1. What is Bankruptcy?

Bankruptcy is a legal process through which the person filing for bankruptcy (the debtor) seeks two goals: protection of his property and discharge of his debts.

The debtor receives protection of his property as soon as he or she files bankruptcy. The moment a bankruptcy petition is filed a federal law called the “automatic stay” goes into effect to protect the debtor from his creditors.

The automatic stay protects the debtor from most types of creditor actions against the debtor’s property. For example the automatic stay prevents creditors from repossessing a debtor’s car, foreclosing on his house, garnishing his wages or levying his bank account. It also prevents creditors from calling or writing to the debtor to demand payment.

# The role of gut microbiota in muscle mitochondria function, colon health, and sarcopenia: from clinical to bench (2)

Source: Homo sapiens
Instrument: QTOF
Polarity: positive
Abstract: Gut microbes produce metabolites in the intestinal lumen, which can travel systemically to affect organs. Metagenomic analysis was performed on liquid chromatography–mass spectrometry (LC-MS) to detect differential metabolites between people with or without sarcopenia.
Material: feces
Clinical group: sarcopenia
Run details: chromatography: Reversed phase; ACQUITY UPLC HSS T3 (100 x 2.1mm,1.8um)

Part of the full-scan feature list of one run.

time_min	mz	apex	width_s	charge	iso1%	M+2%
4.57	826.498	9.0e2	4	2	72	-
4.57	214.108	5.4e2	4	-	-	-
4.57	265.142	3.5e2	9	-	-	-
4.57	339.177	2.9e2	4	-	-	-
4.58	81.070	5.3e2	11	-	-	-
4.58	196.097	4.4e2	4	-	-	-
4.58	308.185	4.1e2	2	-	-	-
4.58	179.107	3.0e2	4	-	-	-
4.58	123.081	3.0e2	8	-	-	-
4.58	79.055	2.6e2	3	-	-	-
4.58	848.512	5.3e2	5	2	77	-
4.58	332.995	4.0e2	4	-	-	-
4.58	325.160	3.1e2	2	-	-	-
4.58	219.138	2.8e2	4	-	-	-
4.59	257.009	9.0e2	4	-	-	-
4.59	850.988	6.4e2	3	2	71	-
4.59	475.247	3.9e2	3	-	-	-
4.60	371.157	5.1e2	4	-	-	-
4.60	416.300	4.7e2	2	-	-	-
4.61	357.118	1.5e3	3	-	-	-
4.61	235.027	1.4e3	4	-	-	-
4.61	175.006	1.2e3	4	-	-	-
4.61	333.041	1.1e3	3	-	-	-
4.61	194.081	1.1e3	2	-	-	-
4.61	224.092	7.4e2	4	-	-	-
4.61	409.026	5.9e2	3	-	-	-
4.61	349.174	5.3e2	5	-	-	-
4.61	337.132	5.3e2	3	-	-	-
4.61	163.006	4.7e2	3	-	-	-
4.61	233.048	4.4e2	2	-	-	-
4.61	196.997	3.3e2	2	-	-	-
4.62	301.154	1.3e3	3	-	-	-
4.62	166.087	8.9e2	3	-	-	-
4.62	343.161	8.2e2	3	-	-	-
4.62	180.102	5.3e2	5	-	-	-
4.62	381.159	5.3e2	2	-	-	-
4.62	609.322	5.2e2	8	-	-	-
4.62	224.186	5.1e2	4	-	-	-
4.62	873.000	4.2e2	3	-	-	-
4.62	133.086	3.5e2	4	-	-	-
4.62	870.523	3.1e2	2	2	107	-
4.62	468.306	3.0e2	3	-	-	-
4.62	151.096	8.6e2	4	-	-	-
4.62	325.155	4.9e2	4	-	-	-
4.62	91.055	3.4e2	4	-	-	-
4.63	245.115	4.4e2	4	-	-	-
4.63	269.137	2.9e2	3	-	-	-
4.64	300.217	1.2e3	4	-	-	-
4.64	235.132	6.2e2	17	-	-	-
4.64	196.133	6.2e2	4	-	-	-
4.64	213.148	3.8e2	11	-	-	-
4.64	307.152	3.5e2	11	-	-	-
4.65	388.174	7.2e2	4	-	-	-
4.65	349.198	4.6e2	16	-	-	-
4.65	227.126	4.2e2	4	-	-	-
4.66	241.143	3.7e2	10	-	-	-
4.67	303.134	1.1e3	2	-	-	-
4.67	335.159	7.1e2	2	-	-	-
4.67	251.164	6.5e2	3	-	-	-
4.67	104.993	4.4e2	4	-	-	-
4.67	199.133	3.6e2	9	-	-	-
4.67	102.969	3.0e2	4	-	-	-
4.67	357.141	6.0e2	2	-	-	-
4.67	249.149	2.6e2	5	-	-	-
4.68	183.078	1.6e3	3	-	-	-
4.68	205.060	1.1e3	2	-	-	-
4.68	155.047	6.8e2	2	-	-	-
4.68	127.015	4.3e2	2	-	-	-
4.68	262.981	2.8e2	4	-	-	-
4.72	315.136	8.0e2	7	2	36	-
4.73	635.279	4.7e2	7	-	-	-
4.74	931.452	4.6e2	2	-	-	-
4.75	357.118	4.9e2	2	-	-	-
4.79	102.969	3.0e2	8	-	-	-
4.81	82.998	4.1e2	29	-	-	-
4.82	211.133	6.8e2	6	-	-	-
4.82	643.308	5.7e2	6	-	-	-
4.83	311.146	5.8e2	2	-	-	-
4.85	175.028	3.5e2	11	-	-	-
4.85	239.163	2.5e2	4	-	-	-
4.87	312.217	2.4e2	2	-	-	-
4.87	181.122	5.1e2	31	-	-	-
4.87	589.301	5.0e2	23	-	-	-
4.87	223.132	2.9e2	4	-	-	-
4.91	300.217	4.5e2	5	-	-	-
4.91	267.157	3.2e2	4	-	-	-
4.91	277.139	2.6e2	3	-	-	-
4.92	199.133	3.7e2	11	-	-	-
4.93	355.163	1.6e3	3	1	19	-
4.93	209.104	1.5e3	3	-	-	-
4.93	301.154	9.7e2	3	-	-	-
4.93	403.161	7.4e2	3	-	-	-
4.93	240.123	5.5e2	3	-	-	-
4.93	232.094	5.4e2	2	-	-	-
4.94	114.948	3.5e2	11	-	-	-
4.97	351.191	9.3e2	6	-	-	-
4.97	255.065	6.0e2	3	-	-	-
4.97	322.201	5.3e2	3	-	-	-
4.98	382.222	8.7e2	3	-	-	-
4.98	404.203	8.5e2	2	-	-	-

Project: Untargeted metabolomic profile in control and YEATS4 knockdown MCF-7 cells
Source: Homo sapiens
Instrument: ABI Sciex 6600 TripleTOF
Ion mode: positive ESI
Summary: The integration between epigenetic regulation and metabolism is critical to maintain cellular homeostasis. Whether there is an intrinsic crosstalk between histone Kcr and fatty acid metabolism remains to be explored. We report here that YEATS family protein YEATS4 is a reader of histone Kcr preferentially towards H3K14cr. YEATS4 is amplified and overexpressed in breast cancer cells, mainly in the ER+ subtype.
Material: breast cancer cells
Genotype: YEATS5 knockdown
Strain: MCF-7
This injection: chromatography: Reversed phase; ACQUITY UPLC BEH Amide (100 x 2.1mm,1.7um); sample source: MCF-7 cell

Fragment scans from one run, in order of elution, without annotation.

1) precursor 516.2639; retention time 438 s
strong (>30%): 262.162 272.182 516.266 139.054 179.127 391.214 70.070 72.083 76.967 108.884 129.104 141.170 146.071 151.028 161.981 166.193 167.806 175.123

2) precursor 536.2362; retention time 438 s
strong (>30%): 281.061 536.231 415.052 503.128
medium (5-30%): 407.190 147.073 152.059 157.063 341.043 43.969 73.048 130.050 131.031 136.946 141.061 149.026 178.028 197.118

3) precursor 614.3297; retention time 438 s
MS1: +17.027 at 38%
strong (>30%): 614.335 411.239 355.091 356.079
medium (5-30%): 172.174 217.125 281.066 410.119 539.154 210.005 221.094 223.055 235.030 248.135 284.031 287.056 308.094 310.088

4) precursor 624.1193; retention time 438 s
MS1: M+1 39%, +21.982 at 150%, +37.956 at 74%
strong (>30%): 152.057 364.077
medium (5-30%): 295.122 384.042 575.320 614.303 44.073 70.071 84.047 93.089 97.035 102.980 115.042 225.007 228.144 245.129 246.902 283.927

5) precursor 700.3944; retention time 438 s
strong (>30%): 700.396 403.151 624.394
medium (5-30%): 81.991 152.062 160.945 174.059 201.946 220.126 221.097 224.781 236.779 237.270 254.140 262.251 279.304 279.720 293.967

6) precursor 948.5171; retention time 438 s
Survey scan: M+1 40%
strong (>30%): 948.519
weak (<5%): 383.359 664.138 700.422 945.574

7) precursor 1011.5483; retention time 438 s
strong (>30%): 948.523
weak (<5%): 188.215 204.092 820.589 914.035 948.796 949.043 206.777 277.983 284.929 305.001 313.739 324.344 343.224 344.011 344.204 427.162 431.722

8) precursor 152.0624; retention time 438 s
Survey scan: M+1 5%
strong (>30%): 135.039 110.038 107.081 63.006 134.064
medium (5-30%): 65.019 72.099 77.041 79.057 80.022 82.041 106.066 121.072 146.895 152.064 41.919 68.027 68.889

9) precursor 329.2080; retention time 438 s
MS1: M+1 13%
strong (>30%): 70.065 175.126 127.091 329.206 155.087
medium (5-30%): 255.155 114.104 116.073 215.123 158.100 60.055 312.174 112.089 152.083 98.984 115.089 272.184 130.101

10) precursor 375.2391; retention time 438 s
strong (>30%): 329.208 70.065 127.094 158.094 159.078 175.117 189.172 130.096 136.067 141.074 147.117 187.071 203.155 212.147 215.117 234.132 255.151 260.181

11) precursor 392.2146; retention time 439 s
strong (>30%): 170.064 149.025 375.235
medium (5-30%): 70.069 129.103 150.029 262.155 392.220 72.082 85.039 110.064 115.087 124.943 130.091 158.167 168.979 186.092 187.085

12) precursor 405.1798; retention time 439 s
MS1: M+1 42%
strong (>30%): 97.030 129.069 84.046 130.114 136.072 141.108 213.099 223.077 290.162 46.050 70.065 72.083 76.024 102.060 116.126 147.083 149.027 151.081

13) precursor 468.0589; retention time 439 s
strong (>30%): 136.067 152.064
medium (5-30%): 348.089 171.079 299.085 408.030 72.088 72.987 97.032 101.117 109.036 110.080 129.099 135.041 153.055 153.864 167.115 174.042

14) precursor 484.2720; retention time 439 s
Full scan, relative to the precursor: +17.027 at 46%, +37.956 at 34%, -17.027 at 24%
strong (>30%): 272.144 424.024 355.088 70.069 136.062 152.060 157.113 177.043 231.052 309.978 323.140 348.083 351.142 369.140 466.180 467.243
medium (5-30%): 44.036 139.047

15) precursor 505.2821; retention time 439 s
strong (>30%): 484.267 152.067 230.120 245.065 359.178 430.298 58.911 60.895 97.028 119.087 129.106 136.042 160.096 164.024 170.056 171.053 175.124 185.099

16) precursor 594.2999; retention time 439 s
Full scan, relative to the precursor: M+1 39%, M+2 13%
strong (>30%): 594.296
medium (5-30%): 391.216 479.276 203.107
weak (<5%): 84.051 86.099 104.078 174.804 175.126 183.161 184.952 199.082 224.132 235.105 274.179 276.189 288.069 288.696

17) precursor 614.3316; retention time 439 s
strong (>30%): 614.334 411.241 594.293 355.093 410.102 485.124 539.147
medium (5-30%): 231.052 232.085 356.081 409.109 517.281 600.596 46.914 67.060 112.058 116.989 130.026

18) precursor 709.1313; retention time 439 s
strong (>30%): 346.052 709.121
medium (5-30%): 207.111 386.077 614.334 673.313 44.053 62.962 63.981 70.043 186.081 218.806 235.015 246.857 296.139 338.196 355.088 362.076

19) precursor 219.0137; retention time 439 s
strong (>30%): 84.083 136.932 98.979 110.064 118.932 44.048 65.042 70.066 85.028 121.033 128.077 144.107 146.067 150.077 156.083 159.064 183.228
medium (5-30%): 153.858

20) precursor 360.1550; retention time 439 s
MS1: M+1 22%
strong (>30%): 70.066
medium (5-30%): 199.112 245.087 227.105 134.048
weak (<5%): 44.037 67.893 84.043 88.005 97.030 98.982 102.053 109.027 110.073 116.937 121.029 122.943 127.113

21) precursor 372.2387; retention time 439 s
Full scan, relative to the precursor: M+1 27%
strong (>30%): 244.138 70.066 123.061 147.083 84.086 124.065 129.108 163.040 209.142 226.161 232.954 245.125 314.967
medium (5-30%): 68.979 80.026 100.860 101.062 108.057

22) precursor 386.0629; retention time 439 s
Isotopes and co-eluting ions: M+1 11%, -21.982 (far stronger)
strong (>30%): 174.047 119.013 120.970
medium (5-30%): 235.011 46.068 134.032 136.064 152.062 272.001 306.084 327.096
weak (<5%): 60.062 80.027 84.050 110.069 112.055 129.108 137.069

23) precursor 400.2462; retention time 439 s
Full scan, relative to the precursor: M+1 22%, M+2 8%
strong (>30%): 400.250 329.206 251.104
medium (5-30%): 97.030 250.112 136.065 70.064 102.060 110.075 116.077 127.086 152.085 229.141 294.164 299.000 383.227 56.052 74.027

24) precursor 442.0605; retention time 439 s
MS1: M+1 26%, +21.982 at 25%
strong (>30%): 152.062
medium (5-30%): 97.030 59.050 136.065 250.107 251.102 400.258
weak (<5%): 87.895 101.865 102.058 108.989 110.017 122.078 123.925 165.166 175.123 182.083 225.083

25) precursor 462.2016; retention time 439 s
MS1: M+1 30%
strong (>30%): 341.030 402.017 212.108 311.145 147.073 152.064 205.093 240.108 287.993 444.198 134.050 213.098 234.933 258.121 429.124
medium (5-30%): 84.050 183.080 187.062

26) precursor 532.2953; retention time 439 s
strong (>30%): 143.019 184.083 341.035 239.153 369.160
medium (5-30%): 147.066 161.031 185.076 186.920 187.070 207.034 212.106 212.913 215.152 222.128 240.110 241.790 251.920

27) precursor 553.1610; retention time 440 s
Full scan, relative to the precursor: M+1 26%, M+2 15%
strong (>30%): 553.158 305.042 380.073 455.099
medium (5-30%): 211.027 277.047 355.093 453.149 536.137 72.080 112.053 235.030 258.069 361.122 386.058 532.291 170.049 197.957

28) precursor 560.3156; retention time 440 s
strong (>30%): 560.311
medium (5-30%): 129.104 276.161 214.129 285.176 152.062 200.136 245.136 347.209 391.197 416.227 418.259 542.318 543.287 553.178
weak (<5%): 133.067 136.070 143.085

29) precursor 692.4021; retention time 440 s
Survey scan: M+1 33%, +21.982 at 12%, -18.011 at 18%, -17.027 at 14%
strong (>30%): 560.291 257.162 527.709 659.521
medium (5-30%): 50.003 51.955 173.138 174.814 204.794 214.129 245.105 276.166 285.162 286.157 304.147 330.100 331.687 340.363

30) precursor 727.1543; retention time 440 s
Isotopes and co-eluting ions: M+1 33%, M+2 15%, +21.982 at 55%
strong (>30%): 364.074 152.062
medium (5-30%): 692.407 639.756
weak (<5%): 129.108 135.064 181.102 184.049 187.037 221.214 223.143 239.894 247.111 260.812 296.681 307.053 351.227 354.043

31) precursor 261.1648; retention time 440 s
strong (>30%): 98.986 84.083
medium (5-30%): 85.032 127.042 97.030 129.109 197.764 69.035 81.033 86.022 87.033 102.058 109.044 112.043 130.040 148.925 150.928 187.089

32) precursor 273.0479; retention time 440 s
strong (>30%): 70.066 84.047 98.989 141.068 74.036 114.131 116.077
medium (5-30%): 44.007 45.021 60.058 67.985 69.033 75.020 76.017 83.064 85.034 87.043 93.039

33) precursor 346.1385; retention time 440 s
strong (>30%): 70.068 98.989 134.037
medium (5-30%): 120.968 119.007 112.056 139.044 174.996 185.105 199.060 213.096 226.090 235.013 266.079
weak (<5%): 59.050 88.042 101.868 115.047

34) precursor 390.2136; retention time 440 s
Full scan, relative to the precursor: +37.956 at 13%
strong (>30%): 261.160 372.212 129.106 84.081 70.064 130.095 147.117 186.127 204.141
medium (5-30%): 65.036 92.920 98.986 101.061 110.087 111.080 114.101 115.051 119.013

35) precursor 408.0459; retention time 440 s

The second goal of most bankruptcies besides protection of the debtor’s property, is erasure or discharge of the debtor’s debts. Unlike the automatic stay which happens automatically as soon as debtor files for bankruptcy, debtors do not receive a discharge of their debts when they file. The process of receiving a discharge only happens at the end of the bankruptcy process. This process will take three months in a chapter 7 bankruptcy and will take three to five years in a chapter 13 bankruptcy. Not all types of debts are able to be discharged, but most are.

If you have questions about bankruptcy, call Evan Livingstone at (707) 526-4600 English or (707) 206-6570 Spanish. Email me at evanmlivingstone@gmail.com. Or visit my bankruptcy website at helpbk.com.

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